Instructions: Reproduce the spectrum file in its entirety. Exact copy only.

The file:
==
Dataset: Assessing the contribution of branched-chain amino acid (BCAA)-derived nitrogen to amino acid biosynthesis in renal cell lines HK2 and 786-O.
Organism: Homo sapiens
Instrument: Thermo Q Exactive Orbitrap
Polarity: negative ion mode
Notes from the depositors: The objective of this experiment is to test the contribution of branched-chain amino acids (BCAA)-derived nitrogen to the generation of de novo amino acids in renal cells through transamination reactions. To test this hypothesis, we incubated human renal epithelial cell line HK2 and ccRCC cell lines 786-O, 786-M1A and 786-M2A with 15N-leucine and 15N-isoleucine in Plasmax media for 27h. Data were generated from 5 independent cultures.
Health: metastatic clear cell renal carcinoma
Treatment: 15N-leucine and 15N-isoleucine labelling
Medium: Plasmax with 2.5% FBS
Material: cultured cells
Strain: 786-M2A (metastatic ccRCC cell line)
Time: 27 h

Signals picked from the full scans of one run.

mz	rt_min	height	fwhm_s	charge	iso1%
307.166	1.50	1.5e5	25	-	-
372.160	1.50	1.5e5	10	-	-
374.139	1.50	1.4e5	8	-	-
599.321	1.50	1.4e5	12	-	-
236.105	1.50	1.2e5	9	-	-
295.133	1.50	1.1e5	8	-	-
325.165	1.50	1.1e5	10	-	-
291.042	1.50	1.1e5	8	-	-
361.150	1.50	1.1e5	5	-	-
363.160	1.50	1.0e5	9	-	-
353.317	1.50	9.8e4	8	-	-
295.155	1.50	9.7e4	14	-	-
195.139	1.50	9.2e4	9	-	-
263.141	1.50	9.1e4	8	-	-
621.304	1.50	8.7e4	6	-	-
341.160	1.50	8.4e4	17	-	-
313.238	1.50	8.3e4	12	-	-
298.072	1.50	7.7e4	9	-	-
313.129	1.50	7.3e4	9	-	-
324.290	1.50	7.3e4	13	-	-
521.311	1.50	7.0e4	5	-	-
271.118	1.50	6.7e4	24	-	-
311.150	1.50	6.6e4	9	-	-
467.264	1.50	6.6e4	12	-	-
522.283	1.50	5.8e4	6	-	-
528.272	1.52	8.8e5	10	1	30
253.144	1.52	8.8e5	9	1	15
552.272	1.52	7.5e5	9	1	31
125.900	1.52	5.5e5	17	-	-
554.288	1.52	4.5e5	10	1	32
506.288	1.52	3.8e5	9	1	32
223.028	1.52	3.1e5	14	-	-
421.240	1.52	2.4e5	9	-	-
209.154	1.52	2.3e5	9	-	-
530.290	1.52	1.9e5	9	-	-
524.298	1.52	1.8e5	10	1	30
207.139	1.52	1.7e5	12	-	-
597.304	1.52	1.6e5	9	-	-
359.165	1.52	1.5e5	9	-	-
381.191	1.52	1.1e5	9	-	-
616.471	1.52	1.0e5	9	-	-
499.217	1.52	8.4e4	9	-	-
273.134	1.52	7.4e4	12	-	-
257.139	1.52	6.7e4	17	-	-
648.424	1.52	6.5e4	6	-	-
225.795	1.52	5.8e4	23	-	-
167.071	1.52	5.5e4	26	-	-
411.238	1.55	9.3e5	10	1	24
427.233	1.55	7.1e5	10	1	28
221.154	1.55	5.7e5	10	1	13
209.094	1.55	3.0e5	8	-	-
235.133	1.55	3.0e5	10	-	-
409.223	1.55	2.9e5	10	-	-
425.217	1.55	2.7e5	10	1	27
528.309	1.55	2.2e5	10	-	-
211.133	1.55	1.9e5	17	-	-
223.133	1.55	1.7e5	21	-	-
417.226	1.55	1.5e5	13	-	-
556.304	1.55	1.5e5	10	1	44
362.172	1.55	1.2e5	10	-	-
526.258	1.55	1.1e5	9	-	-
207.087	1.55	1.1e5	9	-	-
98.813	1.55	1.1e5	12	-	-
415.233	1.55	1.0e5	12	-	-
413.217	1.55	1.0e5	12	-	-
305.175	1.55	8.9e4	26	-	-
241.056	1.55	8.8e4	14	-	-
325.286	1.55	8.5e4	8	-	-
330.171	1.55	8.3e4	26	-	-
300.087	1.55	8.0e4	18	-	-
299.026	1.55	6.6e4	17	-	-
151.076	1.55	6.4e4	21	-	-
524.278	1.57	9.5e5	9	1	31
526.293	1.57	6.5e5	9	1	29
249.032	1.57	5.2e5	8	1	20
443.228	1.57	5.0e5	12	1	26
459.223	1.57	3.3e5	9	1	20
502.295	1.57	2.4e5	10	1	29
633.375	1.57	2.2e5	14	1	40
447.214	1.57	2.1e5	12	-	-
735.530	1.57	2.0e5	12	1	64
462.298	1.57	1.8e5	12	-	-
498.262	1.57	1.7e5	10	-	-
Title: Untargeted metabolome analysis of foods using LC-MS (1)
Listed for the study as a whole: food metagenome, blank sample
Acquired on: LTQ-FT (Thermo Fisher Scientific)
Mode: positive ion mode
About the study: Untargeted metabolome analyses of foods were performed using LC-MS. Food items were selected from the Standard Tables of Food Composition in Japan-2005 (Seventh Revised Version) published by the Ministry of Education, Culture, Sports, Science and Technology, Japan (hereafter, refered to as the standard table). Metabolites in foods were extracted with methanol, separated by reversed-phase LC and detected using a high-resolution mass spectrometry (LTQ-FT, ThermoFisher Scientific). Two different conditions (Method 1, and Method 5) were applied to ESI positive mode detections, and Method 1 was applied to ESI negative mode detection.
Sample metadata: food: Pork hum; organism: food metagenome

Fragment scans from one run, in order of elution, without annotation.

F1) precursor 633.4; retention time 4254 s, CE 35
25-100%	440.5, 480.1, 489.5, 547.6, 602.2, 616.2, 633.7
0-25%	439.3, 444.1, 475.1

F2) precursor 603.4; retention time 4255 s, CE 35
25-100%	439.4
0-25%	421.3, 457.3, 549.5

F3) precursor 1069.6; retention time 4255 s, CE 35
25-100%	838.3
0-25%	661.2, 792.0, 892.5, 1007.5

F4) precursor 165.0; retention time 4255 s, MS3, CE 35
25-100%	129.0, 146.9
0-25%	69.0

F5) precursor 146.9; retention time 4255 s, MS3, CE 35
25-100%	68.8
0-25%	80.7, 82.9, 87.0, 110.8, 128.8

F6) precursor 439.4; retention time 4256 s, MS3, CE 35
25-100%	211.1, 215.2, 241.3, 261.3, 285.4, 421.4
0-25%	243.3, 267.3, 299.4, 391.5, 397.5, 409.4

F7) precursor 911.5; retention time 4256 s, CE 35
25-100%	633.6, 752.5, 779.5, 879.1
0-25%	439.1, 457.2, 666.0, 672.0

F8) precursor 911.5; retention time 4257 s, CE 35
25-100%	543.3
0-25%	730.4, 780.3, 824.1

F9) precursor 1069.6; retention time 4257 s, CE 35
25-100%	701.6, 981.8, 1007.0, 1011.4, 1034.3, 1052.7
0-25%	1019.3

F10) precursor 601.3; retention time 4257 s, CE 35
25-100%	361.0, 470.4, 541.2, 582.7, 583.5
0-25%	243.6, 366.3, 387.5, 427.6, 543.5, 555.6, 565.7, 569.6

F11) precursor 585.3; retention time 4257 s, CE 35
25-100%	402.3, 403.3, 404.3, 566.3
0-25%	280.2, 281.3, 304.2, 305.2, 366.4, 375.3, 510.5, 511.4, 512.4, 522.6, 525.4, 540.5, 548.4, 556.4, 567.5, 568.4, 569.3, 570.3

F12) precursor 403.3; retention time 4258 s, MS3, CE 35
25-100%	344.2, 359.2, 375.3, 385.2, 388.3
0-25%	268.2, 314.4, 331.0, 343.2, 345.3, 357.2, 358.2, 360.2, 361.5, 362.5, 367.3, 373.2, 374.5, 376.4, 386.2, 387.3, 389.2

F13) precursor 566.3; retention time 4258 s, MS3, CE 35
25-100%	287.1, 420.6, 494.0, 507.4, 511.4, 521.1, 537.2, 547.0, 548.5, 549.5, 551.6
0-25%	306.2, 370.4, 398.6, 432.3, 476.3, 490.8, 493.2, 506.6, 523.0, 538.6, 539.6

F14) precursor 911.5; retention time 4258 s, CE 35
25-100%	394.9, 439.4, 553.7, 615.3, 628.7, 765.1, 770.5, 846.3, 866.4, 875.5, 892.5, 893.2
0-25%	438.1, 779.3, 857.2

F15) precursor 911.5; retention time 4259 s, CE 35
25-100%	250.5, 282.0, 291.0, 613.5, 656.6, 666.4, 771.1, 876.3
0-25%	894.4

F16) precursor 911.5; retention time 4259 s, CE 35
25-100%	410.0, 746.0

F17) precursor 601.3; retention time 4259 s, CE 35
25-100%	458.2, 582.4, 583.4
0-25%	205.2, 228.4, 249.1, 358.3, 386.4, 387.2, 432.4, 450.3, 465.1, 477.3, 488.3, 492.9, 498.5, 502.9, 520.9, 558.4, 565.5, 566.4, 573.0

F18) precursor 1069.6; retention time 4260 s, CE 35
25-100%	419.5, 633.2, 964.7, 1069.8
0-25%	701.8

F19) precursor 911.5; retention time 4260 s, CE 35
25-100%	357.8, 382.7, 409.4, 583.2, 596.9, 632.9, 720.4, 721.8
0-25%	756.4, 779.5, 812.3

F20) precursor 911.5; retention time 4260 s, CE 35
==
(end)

Dataset: Assessing the contribution of branched-chain amino acid (BCAA)-derived nitrogen to amino acid biosynthesis in renal cell lines HK2 and 786-O.
Organism: Homo sapiens
Instrument: Thermo Q Exactive Orbitrap
Polarity: negative ion mode
Notes from the depositors: The objective of this experiment is to test the contribution of branched-chain amino acids (BCAA)-derived nitrogen to the generation of de novo amino acids in renal cells through transamination reactions. To test this hypothesis, we incubated human renal epithelial cell line HK2 and ccRCC cell lines 786-O, 786-M1A and 786-M2A with 15N-leucine and 15N-isoleucine in Plasmax media for 27h. Data were generated from 5 independent cultures.
Health: metastatic clear cell renal carcinoma
Treatment: 15N-leucine and 15N-isoleucine labelling
Medium: Plasmax with 2.5% FBS
Material: cultured cells
Strain: 786-M2A (metastatic ccRCC cell line)
Time: 27 h

Signals picked from the full scans of one run.

mz	rt_min	height	fwhm_s	charge	iso1%
307.166	1.50	1.5e5	25	-	-
372.160	1.50	1.5e5	10	-	-
374.139	1.50	1.4e5	8	-	-
599.321	1.50	1.4e5	12	-	-
236.105	1.50	1.2e5	9	-	-
295.133	1.50	1.1e5	8	-	-
325.165	1.50	1.1e5	10	-	-
291.042	1.50	1.1e5	8	-	-
361.150	1.50	1.1e5	5	-	-
363.160	1.50	1.0e5	9	-	-
353.317	1.50	9.8e4	8	-	-
295.155	1.50	9.7e4	14	-	-
195.139	1.50	9.2e4	9	-	-
263.141	1.50	9.1e4	8	-	-
621.304	1.50	8.7e4	6	-	-
341.160	1.50	8.4e4	17	-	-
313.238	1.50	8.3e4	12	-	-
298.072	1.50	7.7e4	9	-	-
313.129	1.50	7.3e4	9	-	-
324.290	1.50	7.3e4	13	-	-
521.311	1.50	7.0e4	5	-	-
271.118	1.50	6.7e4	24	-	-
311.150	1.50	6.6e4	9	-	-
467.264	1.50	6.6e4	12	-	-
522.283	1.50	5.8e4	6	-	-
528.272	1.52	8.8e5	10	1	30
253.144	1.52	8.8e5	9	1	15
552.272	1.52	7.5e5	9	1	31
125.900	1.52	5.5e5	17	-	-
554.288	1.52	4.5e5	10	1	32
506.288	1.52	3.8e5	9	1	32
223.028	1.52	3.1e5	14	-	-
421.240	1.52	2.4e5	9	-	-
209.154	1.52	2.3e5	9	-	-
530.290	1.52	1.9e5	9	-	-
524.298	1.52	1.8e5	10	1	30
207.139	1.52	1.7e5	12	-	-
597.304	1.52	1.6e5	9	-	-
359.165	1.52	1.5e5	9	-	-
381.191	1.52	1.1e5	9	-	-
616.471	1.52	1.0e5	9	-	-
499.217	1.52	8.4e4	9	-	-
273.134	1.52	7.4e4	12	-	-
257.139	1.52	6.7e4	17	-	-
648.424	1.52	6.5e4	6	-	-
225.795	1.52	5.8e4	23	-	-
167.071	1.52	5.5e4	26	-	-
411.238	1.55	9.3e5	10	1	24
427.233	1.55	7.1e5	10	1	28
221.154	1.55	5.7e5	10	1	13
209.094	1.55	3.0e5	8	-	-
235.133	1.55	3.0e5	10	-	-
409.223	1.55	2.9e5	10	-	-
425.217	1.55	2.7e5	10	1	27
528.309	1.55	2.2e5	10	-	-
211.133	1.55	1.9e5	17	-	-
223.133	1.55	1.7e5	21	-	-
417.226	1.55	1.5e5	13	-	-
556.304	1.55	1.5e5	10	1	44
362.172	1.55	1.2e5	10	-	-
526.258	1.55	1.1e5	9	-	-
207.087	1.55	1.1e5	9	-	-
98.813	1.55	1.1e5	12	-	-
415.233	1.55	1.0e5	12	-	-
413.217	1.55	1.0e5	12	-	-
305.175	1.55	8.9e4	26	-	-
241.056	1.55	8.8e4	14	-	-
325.286	1.55	8.5e4	8	-	-
330.171	1.55	8.3e4	26	-	-
300.087	1.55	8.0e4	18	-	-
299.026	1.55	6.6e4	17	-	-
151.076	1.55	6.4e4	21	-	-
524.278	1.57	9.5e5	9	1	31
526.293	1.57	6.5e5	9	1	29
249.032	1.57	5.2e5	8	1	20
443.228	1.57	5.0e5	12	1	26
459.223	1.57	3.3e5	9	1	20
502.295	1.57	2.4e5	10	1	29
633.375	1.57	2.2e5	14	1	40
447.214	1.57	2.1e5	12	-	-
735.530	1.57	2.0e5	12	1	64
462.298	1.57	1.8e5	12	-	-
498.262	1.57	1.7e5	10	-	-
Title: Untargeted metabolome analysis of foods using LC-MS (1)
Listed for the study as a whole: food metagenome, blank sample
Acquired on: LTQ-FT (Thermo Fisher Scientific)
Mode: positive ion mode
About the study: Untargeted metabolome analyses of foods were performed using LC-MS. Food items were selected from the Standard Tables of Food Composition in Japan-2005 (Seventh Revised Version) published by the Ministry of Education, Culture, Sports, Science and Technology, Japan (hereafter, refered to as the standard table). Metabolites in foods were extracted with methanol, separated by reversed-phase LC and detected using a high-resolution mass spectrometry (LTQ-FT, ThermoFisher Scientific). Two different conditions (Method 1, and Method 5) were applied to ESI positive mode detections, and Method 1 was applied to ESI negative mode detection.
Sample metadata: food: Pork hum; organism: food metagenome

Fragment scans from one run, in order of elution, without annotation.

F1) precursor 633.4; retention time 4254 s, CE 35
25-100%	440.5, 480.1, 489.5, 547.6, 602.2, 616.2, 633.7
0-25%	439.3, 444.1, 475.1

F2) precursor 603.4; retention time 4255 s, CE 35
25-100%	439.4
0-25%	421.3, 457.3, 549.5

F3) precursor 1069.6; retention time 4255 s, CE 35
25-100%	838.3
0-25%	661.2, 792.0, 892.5, 1007.5

F4) precursor 165.0; retention time 4255 s, MS3, CE 35
25-100%	129.0, 146.9
0-25%	69.0

F5) precursor 146.9; retention time 4255 s, MS3, CE 35
25-100%	68.8
0-25%	80.7, 82.9, 87.0, 110.8, 128.8

F6) precursor 439.4; retention time 4256 s, MS3, CE 35
25-100%	211.1, 215.2, 241.3, 261.3, 285.4, 421.4
0-25%	243.3, 267.3, 299.4, 391.5, 397.5, 409.4

F7) precursor 911.5; retention time 4256 s, CE 35
25-100%	633.6, 752.5, 779.5, 879.1
0-25%	439.1, 457.2, 666.0, 672.0

F8) precursor 911.5; retention time 4257 s, CE 35
25-100%	543.3
0-25%	730.4, 780.3, 824.1

F9) precursor 1069.6; retention time 4257 s, CE 35
25-100%	701.6, 981.8, 1007.0, 1011.4, 1034.3, 1052.7
0-25%	1019.3

F10) precursor 601.3; retention time 4257 s, CE 35
25-100%	361.0, 470.4, 541.2, 582.7, 583.5
0-25%	243.6, 366.3, 387.5, 427.6, 543.5, 555.6, 565.7, 569.6

F11) precursor 585.3; retention time 4257 s, CE 35
25-100%	402.3, 403.3, 404.3, 566.3
0-25%	280.2, 281.3, 304.2, 305.2, 366.4, 375.3, 510.5, 511.4, 512.4, 522.6, 525.4, 540.5, 548.4, 556.4, 567.5, 568.4, 569.3, 570.3

F12) precursor 403.3; retention time 4258 s, MS3, CE 35
25-100%	344.2, 359.2, 375.3, 385.2, 388.3
0-25%	268.2, 314.4, 331.0, 343.2, 345.3, 357.2, 358.2, 360.2, 361.5, 362.5, 367.3, 373.2, 374.5, 376.4, 386.2, 387.3, 389.2

F13) precursor 566.3; retention time 4258 s, MS3, CE 35
25-100%	287.1, 420.6, 494.0, 507.4, 511.4, 521.1, 537.2, 547.0, 548.5, 549.5, 551.6
0-25%	306.2, 370.4, 398.6, 432.3, 476.3, 490.8, 493.2, 506.6, 523.0, 538.6, 539.6

F14) precursor 911.5; retention time 4258 s, CE 35
25-100%	394.9, 439.4, 553.7, 615.3, 628.7, 765.1, 770.5, 846.3, 866.4, 875.5, 892.5, 893.2
0-25%	438.1, 779.3, 857.2

F15) precursor 911.5; retention time 4259 s, CE 35
25-100%	250.5, 282.0, 291.0, 613.5, 656.6, 666.4, 771.1, 876.3
0-25%	894.4

F16) precursor 911.5; retention time 4259 s, CE 35
25-100%	410.0, 746.0

F17) precursor 601.3; retention time 4259 s, CE 35
25-100%	458.2, 582.4, 583.4
0-25%	205.2, 228.4, 249.1, 358.3, 386.4, 387.2, 432.4, 450.3, 465.1, 477.3, 488.3, 492.9, 498.5, 502.9, 520.9, 558.4, 565.5, 566.4, 573.0

F18) precursor 1069.6; retention time 4260 s, CE 35
25-100%	419.5, 633.2, 964.7, 1069.8
0-25%	701.8

F19) precursor 911.5; retention time 4260 s, CE 35
25-100%	357.8, 382.7, 409.4, 583.2, 596.9, 632.9, 720.4, 721.8
0-25%	756.4, 779.5, 812.3

F20) precursor 911.5; retention time 4260 s, CE 35